I'd like to speak of this section not in comparison to Luke but by comparing it to the rest of Mark.
Mark 6:45-8:26 has a number of peculiarities which set it apart from the rest of the Gospel.
1)This section of the gospel contains a number of 'doublets' of episodes in other portions of Mark
6:45-54 -Walking on water, a form is found in Mark 4:35-41
8:1-10 -The feeding of the 4 thousand, Mark 6:30-44.
8:22-26 - Healing of the blind man, Mark 10:46-52
2)Two of the healing stories in this section occur with Jesus going through elaborate almost ritualistic actions: 7:32-36 and 8:22-26. Nowhere else in any of the gospels can one find such behavior by Jesus when there is a healing miracle.
3) The "Mark's" vocabulary in this section of the gospel exhibits some features primarily found only here. For example:
---The adjective "without insight" is only used in this section.
---"to understand" is used 4 times in this section and only once outside of it; and only with regards to an allusion to a biblical passage (Isa 6:9-10).
4) This section details episodes of Jesus' ministry which occurred outside of Galilee.
These points are meant to show that this section of Mark was added after the gospel was completed and not by the original author; but by someone who attempted to mimic the style and vocabulary of the primary author. This person was ultimately very successful, for the differences in this part of the gospel although easily discovered, can have other valid explanations besides additions by a second author.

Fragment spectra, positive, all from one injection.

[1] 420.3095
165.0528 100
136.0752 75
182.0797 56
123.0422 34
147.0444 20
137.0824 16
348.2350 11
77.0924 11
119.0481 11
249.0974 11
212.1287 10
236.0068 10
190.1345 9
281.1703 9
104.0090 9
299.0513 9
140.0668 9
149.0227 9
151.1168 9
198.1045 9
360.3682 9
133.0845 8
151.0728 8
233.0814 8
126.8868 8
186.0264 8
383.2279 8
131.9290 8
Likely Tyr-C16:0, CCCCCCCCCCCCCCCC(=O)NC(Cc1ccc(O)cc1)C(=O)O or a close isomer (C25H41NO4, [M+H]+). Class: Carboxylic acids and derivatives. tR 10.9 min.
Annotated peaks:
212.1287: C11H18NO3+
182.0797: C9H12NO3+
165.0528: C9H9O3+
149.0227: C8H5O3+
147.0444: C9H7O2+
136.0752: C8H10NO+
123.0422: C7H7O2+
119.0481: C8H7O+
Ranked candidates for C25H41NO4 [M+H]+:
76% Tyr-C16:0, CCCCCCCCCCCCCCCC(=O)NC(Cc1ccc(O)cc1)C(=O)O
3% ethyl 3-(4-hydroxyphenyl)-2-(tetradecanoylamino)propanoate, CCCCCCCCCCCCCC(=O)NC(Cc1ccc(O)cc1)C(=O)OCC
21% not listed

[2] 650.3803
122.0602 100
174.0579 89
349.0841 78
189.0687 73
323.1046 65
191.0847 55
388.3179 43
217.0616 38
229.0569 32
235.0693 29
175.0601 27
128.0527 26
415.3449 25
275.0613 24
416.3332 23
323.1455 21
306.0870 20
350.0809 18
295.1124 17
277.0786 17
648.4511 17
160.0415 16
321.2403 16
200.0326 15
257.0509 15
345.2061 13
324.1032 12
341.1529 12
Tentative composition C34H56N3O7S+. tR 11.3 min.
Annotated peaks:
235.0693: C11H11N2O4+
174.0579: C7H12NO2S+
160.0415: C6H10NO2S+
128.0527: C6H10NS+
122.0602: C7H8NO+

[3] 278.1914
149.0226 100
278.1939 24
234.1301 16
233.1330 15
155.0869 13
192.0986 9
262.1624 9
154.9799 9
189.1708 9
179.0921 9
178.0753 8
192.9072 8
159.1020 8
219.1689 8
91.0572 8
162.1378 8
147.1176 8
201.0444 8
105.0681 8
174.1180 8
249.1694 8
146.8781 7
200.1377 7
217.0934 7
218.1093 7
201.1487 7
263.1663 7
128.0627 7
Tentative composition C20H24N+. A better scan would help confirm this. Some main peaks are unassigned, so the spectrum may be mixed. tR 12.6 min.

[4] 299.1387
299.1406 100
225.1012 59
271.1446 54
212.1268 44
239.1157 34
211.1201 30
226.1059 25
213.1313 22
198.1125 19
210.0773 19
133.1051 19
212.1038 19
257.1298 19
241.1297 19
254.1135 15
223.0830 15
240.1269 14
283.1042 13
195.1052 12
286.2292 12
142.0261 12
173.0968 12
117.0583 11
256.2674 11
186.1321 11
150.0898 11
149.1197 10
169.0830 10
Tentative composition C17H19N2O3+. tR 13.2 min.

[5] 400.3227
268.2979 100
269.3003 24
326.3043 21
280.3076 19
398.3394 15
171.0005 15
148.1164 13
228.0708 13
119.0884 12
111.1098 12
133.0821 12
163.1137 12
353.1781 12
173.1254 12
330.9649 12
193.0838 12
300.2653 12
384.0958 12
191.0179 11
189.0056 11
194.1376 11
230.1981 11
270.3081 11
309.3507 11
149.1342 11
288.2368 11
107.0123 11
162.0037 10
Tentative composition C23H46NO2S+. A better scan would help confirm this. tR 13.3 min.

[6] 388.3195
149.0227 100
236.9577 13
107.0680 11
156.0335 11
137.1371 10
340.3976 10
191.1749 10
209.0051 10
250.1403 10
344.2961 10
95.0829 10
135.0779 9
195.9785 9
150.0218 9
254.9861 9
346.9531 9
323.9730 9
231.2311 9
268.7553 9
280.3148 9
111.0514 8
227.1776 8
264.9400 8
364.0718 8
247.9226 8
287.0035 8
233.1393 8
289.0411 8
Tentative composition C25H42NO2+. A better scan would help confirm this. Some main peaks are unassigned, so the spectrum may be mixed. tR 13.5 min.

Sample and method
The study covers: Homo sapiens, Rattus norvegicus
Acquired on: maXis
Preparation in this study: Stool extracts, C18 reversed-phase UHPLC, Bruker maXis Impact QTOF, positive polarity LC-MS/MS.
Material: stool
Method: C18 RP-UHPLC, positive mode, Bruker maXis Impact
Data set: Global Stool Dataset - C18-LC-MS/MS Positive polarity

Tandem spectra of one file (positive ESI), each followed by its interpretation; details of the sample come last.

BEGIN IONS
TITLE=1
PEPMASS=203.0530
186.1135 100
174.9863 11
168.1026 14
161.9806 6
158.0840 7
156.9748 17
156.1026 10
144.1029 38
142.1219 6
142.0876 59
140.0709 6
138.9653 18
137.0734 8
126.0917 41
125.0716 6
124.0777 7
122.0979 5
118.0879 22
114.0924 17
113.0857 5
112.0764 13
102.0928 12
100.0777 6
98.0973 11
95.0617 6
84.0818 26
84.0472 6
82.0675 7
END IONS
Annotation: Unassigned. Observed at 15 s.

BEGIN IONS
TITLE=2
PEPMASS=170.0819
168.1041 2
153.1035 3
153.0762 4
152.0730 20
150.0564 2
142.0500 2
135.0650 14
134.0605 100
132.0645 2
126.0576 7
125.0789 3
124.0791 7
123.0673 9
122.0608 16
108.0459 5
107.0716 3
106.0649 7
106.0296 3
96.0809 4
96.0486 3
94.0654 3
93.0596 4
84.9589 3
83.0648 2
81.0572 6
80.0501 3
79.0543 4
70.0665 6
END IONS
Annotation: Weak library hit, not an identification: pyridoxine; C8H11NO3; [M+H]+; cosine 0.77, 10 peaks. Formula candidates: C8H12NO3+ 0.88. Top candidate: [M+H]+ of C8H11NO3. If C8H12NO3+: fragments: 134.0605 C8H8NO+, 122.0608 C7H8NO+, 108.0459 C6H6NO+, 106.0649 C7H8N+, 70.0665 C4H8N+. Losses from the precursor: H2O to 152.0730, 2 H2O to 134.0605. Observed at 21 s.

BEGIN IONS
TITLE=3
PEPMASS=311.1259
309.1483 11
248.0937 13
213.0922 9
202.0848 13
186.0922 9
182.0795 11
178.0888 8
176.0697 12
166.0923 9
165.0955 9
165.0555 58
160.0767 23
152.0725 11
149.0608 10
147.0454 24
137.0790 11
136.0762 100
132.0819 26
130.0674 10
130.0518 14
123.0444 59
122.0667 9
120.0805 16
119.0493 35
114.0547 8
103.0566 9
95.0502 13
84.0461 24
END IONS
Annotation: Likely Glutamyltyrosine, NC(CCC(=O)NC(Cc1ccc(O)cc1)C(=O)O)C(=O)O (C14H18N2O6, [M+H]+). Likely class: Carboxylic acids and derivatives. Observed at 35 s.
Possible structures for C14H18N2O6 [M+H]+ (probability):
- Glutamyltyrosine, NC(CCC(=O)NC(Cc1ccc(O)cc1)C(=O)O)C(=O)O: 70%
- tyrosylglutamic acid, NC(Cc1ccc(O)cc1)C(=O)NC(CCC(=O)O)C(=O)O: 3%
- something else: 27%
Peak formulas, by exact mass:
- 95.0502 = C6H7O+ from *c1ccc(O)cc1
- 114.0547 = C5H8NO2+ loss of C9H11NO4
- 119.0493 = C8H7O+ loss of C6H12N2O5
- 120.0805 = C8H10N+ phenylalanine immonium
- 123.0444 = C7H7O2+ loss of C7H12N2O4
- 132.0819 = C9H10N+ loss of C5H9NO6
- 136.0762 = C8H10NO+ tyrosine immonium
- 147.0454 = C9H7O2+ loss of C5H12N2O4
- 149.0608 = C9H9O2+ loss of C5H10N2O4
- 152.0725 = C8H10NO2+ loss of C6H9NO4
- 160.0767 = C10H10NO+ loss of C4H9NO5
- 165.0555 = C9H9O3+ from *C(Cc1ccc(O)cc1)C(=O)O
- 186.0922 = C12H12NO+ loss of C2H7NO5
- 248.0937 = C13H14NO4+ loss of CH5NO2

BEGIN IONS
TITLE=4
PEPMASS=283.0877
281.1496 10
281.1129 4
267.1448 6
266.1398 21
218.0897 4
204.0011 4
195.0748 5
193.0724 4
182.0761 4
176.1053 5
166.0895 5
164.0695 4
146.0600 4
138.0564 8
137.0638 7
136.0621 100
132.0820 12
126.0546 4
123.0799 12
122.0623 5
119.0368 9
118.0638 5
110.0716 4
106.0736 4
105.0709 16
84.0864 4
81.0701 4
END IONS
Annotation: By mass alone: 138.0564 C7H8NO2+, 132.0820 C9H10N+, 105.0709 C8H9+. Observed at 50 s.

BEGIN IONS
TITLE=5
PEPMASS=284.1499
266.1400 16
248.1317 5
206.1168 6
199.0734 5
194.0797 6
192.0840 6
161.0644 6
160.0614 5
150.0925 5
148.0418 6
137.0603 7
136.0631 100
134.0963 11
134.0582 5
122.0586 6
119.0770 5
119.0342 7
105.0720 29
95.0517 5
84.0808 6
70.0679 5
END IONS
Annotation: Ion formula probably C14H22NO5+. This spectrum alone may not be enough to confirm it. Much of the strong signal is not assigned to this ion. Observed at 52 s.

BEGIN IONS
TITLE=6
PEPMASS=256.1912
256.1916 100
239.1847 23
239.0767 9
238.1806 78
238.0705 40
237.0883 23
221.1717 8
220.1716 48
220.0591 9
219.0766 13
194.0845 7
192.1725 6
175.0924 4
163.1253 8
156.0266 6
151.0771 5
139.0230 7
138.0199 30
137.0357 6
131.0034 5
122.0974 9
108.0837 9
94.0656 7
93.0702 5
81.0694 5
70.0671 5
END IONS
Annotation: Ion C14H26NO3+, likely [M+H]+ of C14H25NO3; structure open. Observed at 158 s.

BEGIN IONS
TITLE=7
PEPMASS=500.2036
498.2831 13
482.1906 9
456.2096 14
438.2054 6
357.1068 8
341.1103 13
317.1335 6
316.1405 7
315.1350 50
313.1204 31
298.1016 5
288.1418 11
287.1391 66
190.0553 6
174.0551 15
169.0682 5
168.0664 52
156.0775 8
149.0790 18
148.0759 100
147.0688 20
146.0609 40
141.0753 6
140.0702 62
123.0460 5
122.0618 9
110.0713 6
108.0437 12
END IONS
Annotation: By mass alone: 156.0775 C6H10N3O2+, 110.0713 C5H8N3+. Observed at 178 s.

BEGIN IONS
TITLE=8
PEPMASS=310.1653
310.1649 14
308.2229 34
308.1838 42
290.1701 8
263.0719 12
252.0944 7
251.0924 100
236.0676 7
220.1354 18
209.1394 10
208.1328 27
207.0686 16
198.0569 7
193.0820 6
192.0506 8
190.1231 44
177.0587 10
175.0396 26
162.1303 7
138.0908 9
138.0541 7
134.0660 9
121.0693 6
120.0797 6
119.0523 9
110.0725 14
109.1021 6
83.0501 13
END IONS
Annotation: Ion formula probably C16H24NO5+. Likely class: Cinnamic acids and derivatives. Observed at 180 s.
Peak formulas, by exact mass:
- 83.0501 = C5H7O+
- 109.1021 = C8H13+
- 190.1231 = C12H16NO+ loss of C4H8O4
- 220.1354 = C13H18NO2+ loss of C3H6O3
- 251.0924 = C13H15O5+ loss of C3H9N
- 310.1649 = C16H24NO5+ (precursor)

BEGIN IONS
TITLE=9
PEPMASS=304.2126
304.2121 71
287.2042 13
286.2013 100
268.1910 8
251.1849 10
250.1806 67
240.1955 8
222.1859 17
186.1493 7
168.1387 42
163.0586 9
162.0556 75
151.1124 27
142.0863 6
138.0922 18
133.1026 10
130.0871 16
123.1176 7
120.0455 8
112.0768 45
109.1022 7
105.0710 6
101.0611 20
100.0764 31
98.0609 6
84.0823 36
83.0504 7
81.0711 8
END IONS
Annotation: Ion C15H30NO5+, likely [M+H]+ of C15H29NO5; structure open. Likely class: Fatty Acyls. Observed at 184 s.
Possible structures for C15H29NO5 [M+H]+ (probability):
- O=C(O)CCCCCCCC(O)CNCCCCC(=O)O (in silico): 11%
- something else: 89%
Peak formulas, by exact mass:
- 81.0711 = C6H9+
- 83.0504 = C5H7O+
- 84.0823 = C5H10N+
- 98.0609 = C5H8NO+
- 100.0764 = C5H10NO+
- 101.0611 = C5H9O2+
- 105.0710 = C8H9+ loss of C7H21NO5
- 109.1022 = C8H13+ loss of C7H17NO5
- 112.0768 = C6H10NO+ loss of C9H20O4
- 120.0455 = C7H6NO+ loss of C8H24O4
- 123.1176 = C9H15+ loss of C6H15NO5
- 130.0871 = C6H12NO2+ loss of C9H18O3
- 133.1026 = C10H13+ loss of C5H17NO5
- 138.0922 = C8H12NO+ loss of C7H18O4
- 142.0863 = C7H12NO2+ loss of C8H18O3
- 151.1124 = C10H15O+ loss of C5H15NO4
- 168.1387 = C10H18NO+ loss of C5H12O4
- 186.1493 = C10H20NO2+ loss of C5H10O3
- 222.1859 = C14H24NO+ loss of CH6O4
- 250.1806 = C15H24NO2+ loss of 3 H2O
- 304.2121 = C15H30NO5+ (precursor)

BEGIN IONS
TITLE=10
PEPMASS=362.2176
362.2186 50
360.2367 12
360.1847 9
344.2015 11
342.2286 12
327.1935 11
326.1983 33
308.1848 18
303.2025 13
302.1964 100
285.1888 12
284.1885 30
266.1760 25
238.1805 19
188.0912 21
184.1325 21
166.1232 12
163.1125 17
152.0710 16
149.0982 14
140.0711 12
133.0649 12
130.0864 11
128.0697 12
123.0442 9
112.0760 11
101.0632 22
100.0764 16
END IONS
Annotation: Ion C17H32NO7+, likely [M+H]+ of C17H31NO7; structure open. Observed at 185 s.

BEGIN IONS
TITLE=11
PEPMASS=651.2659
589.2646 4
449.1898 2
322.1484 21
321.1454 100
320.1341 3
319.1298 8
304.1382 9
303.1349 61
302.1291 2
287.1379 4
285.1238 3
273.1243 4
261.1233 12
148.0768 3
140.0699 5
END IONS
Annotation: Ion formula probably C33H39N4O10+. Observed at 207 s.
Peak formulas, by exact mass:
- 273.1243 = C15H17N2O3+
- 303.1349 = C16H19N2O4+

But if the theory is valid and the entire section is an addition, it would explain why it is missing from Matthew and Luke; for it was added after they used the Gospel of Mark in writing their own.
How can one explain the first version of Mark being completely lost and only the second version surviving the millennia?
How does one explain all the surviving versions of John having chapter 21 when internally, it is clear that the original work ended at chapter 20?
Time can pass between authorship and public release of the work.
Clement (c. 195) stated that the gospels with genealogies (i.e., Matthew and Luke) were "openly published", before mark. This May mean that Mark's Gospel; although written first, was initially in private circulation.
Something that may back up this hypothesis is, Clement's Letter to Theodoros regarding a more spirital, expanded version of Mark. If it is to be considered genuine; this gospel, stored in Alexandria (Where tradition states Mark went on to preach and become it's first Bishop) was a version of Mark that is not the version that has come down to us. I'm not here to weight the pros and cons regarding this unknown version's authenticity. I only bring it up to show that the history of canonical Mark may be a very complex one.
In closing, this is not my theory, for a more complete presentation of the theory see Helmut Koester's Ancient Christian Gospels pages 284-286.